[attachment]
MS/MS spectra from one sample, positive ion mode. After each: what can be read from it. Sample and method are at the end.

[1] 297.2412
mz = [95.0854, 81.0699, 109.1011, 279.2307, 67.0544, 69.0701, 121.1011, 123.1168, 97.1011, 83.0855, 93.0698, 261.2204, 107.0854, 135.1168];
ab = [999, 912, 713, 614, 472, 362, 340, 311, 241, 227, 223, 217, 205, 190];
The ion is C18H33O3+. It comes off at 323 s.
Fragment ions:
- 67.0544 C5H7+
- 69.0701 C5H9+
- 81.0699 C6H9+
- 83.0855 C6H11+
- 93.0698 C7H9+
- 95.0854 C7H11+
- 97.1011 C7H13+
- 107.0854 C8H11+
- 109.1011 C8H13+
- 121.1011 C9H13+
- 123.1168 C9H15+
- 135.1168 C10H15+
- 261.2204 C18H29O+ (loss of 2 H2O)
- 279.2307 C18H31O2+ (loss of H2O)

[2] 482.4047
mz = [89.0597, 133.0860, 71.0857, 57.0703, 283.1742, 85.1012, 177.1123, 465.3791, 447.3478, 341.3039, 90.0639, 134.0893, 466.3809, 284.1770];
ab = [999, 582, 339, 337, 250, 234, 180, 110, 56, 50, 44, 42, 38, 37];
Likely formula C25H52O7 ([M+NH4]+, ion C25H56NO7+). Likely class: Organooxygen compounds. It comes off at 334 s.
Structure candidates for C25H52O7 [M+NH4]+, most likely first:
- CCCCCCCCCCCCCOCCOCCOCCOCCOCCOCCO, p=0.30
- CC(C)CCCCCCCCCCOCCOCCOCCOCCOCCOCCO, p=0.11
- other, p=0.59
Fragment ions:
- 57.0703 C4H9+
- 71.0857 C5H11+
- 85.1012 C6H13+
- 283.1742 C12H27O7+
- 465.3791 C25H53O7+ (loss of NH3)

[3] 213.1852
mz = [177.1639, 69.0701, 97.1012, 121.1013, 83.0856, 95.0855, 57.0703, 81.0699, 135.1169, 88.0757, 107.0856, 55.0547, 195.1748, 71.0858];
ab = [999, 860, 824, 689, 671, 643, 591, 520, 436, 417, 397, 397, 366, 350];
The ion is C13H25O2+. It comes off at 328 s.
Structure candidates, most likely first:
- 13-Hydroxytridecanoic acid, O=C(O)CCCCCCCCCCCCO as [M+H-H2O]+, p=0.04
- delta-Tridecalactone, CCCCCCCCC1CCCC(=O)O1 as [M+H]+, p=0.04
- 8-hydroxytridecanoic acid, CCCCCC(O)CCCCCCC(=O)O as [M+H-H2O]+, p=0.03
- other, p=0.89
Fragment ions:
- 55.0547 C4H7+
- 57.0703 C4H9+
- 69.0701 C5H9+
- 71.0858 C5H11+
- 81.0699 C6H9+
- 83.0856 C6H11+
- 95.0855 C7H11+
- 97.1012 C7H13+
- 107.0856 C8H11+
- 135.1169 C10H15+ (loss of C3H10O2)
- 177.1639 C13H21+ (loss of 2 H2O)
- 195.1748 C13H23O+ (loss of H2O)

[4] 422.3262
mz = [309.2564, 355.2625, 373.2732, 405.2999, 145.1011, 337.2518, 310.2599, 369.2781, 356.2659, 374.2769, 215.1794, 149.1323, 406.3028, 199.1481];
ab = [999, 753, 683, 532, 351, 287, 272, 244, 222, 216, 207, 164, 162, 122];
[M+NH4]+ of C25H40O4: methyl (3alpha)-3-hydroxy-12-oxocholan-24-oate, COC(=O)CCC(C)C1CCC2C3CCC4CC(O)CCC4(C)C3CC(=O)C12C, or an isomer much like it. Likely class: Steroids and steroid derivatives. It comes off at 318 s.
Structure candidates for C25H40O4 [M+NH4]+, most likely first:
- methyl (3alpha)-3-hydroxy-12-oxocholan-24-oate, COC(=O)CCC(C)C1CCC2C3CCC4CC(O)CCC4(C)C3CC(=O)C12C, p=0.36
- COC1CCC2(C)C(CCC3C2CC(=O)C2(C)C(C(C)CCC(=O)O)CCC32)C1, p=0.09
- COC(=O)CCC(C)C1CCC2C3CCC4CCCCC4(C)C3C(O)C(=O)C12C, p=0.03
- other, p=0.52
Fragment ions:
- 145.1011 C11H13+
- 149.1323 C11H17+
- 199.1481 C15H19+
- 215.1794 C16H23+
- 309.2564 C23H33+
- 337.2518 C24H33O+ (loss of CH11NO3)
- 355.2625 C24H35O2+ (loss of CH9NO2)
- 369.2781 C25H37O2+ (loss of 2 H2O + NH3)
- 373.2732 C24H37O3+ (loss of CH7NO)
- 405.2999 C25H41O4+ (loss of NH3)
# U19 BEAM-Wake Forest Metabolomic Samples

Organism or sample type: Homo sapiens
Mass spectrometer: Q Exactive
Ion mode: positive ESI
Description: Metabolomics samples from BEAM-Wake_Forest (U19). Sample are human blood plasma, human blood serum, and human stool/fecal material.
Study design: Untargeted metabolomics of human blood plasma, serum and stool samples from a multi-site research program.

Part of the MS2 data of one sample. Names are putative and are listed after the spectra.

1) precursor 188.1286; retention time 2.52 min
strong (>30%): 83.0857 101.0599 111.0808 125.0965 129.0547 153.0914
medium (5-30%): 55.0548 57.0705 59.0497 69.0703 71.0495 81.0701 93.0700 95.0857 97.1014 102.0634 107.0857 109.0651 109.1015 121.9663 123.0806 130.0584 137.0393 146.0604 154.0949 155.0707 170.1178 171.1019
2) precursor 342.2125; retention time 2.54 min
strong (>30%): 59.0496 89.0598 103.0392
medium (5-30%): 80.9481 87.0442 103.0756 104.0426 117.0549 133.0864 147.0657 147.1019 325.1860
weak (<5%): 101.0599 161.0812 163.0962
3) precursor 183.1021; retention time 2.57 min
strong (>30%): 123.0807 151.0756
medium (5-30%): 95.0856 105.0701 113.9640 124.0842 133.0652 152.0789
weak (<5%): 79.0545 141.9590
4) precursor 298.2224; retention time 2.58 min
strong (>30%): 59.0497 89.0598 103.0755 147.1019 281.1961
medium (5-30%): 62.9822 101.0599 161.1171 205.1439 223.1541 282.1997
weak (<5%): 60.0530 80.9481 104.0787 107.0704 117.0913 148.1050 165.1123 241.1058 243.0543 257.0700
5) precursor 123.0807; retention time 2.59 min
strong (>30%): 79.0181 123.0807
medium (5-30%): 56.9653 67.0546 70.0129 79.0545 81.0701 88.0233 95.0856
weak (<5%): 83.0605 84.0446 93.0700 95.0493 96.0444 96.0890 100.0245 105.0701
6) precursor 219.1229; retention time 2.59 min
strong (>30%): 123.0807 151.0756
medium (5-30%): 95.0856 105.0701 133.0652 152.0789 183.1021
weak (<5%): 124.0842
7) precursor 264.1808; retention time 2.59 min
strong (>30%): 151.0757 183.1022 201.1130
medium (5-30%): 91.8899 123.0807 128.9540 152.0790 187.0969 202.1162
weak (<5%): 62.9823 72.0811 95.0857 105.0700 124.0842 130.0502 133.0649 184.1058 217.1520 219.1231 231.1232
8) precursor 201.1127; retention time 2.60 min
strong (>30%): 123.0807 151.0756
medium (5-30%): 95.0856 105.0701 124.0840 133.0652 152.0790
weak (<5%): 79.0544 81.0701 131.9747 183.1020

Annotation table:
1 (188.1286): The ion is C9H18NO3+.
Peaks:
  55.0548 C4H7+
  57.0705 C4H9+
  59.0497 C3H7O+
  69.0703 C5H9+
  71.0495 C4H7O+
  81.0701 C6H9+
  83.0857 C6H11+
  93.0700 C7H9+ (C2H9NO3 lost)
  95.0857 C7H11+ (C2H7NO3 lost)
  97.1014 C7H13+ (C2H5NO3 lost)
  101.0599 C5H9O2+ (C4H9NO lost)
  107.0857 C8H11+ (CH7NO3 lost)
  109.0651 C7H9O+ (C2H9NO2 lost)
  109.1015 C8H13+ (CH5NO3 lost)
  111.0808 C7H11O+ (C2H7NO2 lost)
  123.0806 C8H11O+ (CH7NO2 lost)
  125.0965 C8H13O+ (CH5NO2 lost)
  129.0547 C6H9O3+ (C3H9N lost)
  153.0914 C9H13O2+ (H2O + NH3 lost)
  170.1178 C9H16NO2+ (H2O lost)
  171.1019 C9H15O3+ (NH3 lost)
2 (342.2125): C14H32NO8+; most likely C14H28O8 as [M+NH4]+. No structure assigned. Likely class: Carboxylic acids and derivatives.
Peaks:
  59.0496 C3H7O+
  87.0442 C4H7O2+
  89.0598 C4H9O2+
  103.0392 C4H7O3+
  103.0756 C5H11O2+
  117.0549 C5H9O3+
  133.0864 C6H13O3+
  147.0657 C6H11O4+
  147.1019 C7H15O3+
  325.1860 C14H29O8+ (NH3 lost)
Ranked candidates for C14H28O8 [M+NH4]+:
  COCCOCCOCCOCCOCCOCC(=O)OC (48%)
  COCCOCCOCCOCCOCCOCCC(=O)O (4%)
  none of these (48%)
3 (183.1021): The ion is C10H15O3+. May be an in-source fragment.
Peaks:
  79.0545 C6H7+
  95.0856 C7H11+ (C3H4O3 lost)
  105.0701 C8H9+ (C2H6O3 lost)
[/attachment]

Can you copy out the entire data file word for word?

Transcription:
MS/MS spectra from one sample, positive ion mode. After each: what can be read from it. Sample and method are at the end.

[1] 297.2412
mz = [95.0854, 81.0699, 109.1011, 279.2307, 67.0544, 69.0701, 121.1011, 123.1168, 97.1011, 83.0855, 93.0698, 261.2204, 107.0854, 135.1168];
ab = [999, 912, 713, 614, 472, 362, 340, 311, 241, 227, 223, 217, 205, 190];
The ion is C18H33O3+. It comes off at 323 s.
Fragment ions:
- 67.0544 C5H7+
- 69.0701 C5H9+
- 81.0699 C6H9+
- 83.0855 C6H11+
- 93.0698 C7H9+
- 95.0854 C7H11+
- 97.1011 C7H13+
- 107.0854 C8H11+
- 109.1011 C8H13+
- 121.1011 C9H13+
- 123.1168 C9H15+
- 135.1168 C10H15+
- 261.2204 C18H29O+ (loss of 2 H2O)
- 279.2307 C18H31O2+ (loss of H2O)

[2] 482.4047
mz = [89.0597, 133.0860, 71.0857, 57.0703, 283.1742, 85.1012, 177.1123, 465.3791, 447.3478, 341.3039, 90.0639, 134.0893, 466.3809, 284.1770];
ab = [999, 582, 339, 337, 250, 234, 180, 110, 56, 50, 44, 42, 38, 37];
Likely formula C25H52O7 ([M+NH4]+, ion C25H56NO7+). Likely class: Organooxygen compounds. It comes off at 334 s.
Structure candidates for C25H52O7 [M+NH4]+, most likely first:
- CCCCCCCCCCCCCOCCOCCOCCOCCOCCOCCO, p=0.30
- CC(C)CCCCCCCCCCOCCOCCOCCOCCOCCOCCO, p=0.11
- other, p=0.59
Fragment ions:
- 57.0703 C4H9+
- 71.0857 C5H11+
- 85.1012 C6H13+
- 283.1742 C12H27O7+
- 465.3791 C25H53O7+ (loss of NH3)

[3] 213.1852
mz = [177.1639, 69.0701, 97.1012, 121.1013, 83.0856, 95.0855, 57.0703, 81.0699, 135.1169, 88.0757, 107.0856, 55.0547, 195.1748, 71.0858];
ab = [999, 860, 824, 689, 671, 643, 591, 520, 436, 417, 397, 397, 366, 350];
The ion is C13H25O2+. It comes off at 328 s.
Structure candidates, most likely first:
- 13-Hydroxytridecanoic acid, O=C(O)CCCCCCCCCCCCO as [M+H-H2O]+, p=0.04
- delta-Tridecalactone, CCCCCCCCC1CCCC(=O)O1 as [M+H]+, p=0.04
- 8-hydroxytridecanoic acid, CCCCCC(O)CCCCCCC(=O)O as [M+H-H2O]+, p=0.03
- other, p=0.89
Fragment ions:
- 55.0547 C4H7+
- 57.0703 C4H9+
- 69.0701 C5H9+
- 71.0858 C5H11+
- 81.0699 C6H9+
- 83.0856 C6H11+
- 95.0855 C7H11+
- 97.1012 C7H13+
- 107.0856 C8H11+
- 135.1169 C10H15+ (loss of C3H10O2)
- 177.1639 C13H21+ (loss of 2 H2O)
- 195.1748 C13H23O+ (loss of H2O)

[4] 422.3262
mz = [309.2564, 355.2625, 373.2732, 405.2999, 145.1011, 337.2518, 310.2599, 369.2781, 356.2659, 374.2769, 215.1794, 149.1323, 406.3028, 199.1481];
ab = [999, 753, 683, 532, 351, 287, 272, 244, 222, 216, 207, 164, 162, 122];
[M+NH4]+ of C25H40O4: methyl (3alpha)-3-hydroxy-12-oxocholan-24-oate, COC(=O)CCC(C)C1CCC2C3CCC4CC(O)CCC4(C)C3CC(=O)C12C, or an isomer much like it. Likely class: Steroids and steroid derivatives. It comes off at 318 s.
Structure candidates for C25H40O4 [M+NH4]+, most likely first:
- methyl (3alpha)-3-hydroxy-12-oxocholan-24-oate, COC(=O)CCC(C)C1CCC2C3CCC4CC(O)CCC4(C)C3CC(=O)C12C, p=0.36
- COC1CCC2(C)C(CCC3C2CC(=O)C2(C)C(C(C)CCC(=O)O)CCC32)C1, p=0.09
- COC(=O)CCC(C)C1CCC2C3CCC4CCCCC4(C)C3C(O)C(=O)C12C, p=0.03
- other, p=0.52
Fragment ions:
- 145.1011 C11H13+
- 149.1323 C11H17+
- 199.1481 C15H19+
- 215.1794 C16H23+
- 309.2564 C23H33+
- 337.2518 C24H33O+ (loss of CH11NO3)
- 355.2625 C24H35O2+ (loss of CH9NO2)
- 369.2781 C25H37O2+ (loss of 2 H2O + NH3)
- 373.2732 C24H37O3+ (loss of CH7NO)
- 405.2999 C25H41O4+ (loss of NH3)
# U19 BEAM-Wake Forest Metabolomic Samples

Organism or sample type: Homo sapiens
Mass spectrometer: Q Exactive
Ion mode: positive ESI
Description: Metabolomics samples from BEAM-Wake_Forest (U19). Sample are human blood plasma, human blood serum, and human stool/fecal material.
Study design: Untargeted metabolomics of human blood plasma, serum and stool samples from a multi-site research program.

Part of the MS2 data of one sample. Names are putative and are listed after the spectra.

1) precursor 188.1286; retention time 2.52 min
strong (>30%): 83.0857 101.0599 111.0808 125.0965 129.0547 153.0914
medium (5-30%): 55.0548 57.0705 59.0497 69.0703 71.0495 81.0701 93.0700 95.0857 97.1014 102.0634 107.0857 109.0651 109.1015 121.9663 123.0806 130.0584 137.0393 146.0604 154.0949 155.0707 170.1178 171.1019
2) precursor 342.2125; retention time 2.54 min
strong (>30%): 59.0496 89.0598 103.0392
medium (5-30%): 80.9481 87.0442 103.0756 104.0426 117.0549 133.0864 147.0657 147.1019 325.1860
weak (<5%): 101.0599 161.0812 163.0962
3) precursor 183.1021; retention time 2.57 min
strong (>30%): 123.0807 151.0756
medium (5-30%): 95.0856 105.0701 113.9640 124.0842 133.0652 152.0789
weak (<5%): 79.0545 141.9590
4) precursor 298.2224; retention time 2.58 min
strong (>30%): 59.0497 89.0598 103.0755 147.1019 281.1961
medium (5-30%): 62.9822 101.0599 161.1171 205.1439 223.1541 282.1997
weak (<5%): 60.0530 80.9481 104.0787 107.0704 117.0913 148.1050 165.1123 241.1058 243.0543 257.0700
5) precursor 123.0807; retention time 2.59 min
strong (>30%): 79.0181 123.0807
medium (5-30%): 56.9653 67.0546 70.0129 79.0545 81.0701 88.0233 95.0856
weak (<5%): 83.0605 84.0446 93.0700 95.0493 96.0444 96.0890 100.0245 105.0701
6) precursor 219.1229; retention time 2.59 min
strong (>30%): 123.0807 151.0756
medium (5-30%): 95.0856 105.0701 133.0652 152.0789 183.1021
weak (<5%): 124.0842
7) precursor 264.1808; retention time 2.59 min
strong (>30%): 151.0757 183.1022 201.1130
medium (5-30%): 91.8899 123.0807 128.9540 152.0790 187.0969 202.1162
weak (<5%): 62.9823 72.0811 95.0857 105.0700 124.0842 130.0502 133.0649 184.1058 217.1520 219.1231 231.1232
8) precursor 201.1127; retention time 2.60 min
strong (>30%): 123.0807 151.0756
medium (5-30%): 95.0856 105.0701 124.0840 133.0652 152.0790
weak (<5%): 79.0544 81.0701 131.9747 183.1020

Annotation table:
1 (188.1286): The ion is C9H18NO3+.
Peaks:
  55.0548 C4H7+
  57.0705 C4H9+
  59.0497 C3H7O+
  69.0703 C5H9+
  71.0495 C4H7O+
  81.0701 C6H9+
  83.0857 C6H11+
  93.0700 C7H9+ (C2H9NO3 lost)
  95.0857 C7H11+ (C2H7NO3 lost)
  97.1014 C7H13+ (C2H5NO3 lost)
  101.0599 C5H9O2+ (C4H9NO lost)
  107.0857 C8H11+ (CH7NO3 lost)
  109.0651 C7H9O+ (C2H9NO2 lost)
  109.1015 C8H13+ (CH5NO3 lost)
  111.0808 C7H11O+ (C2H7NO2 lost)
  123.0806 C8H11O+ (CH7NO2 lost)
  125.0965 C8H13O+ (CH5NO2 lost)
  129.0547 C6H9O3+ (C3H9N lost)
  153.0914 C9H13O2+ (H2O + NH3 lost)
  170.1178 C9H16NO2+ (H2O lost)
  171.1019 C9H15O3+ (NH3 lost)
2 (342.2125): C14H32NO8+; most likely C14H28O8 as [M+NH4]+. No structure assigned. Likely class: Carboxylic acids and derivatives.
Peaks:
  59.0496 C3H7O+
  87.0442 C4H7O2+
  89.0598 C4H9O2+
  103.0392 C4H7O3+
  103.0756 C5H11O2+
  117.0549 C5H9O3+
  133.0864 C6H13O3+
  147.0657 C6H11O4+
  147.1019 C7H15O3+
  325.1860 C14H29O8+ (NH3 lost)
Ranked candidates for C14H28O8 [M+NH4]+:
  COCCOCCOCCOCCOCCOCC(=O)OC (48%)
  COCCOCCOCCOCCOCCOCCC(=O)O (4%)
  none of these (48%)
3 (183.1021): The ion is C10H15O3+. May be an in-source fragment.
Peaks:
  79.0545 C6H7+
  95.0856 C7H11+ (C3H4O3 lost)
  105.0701 C8H9+ (C2H6O3 lost)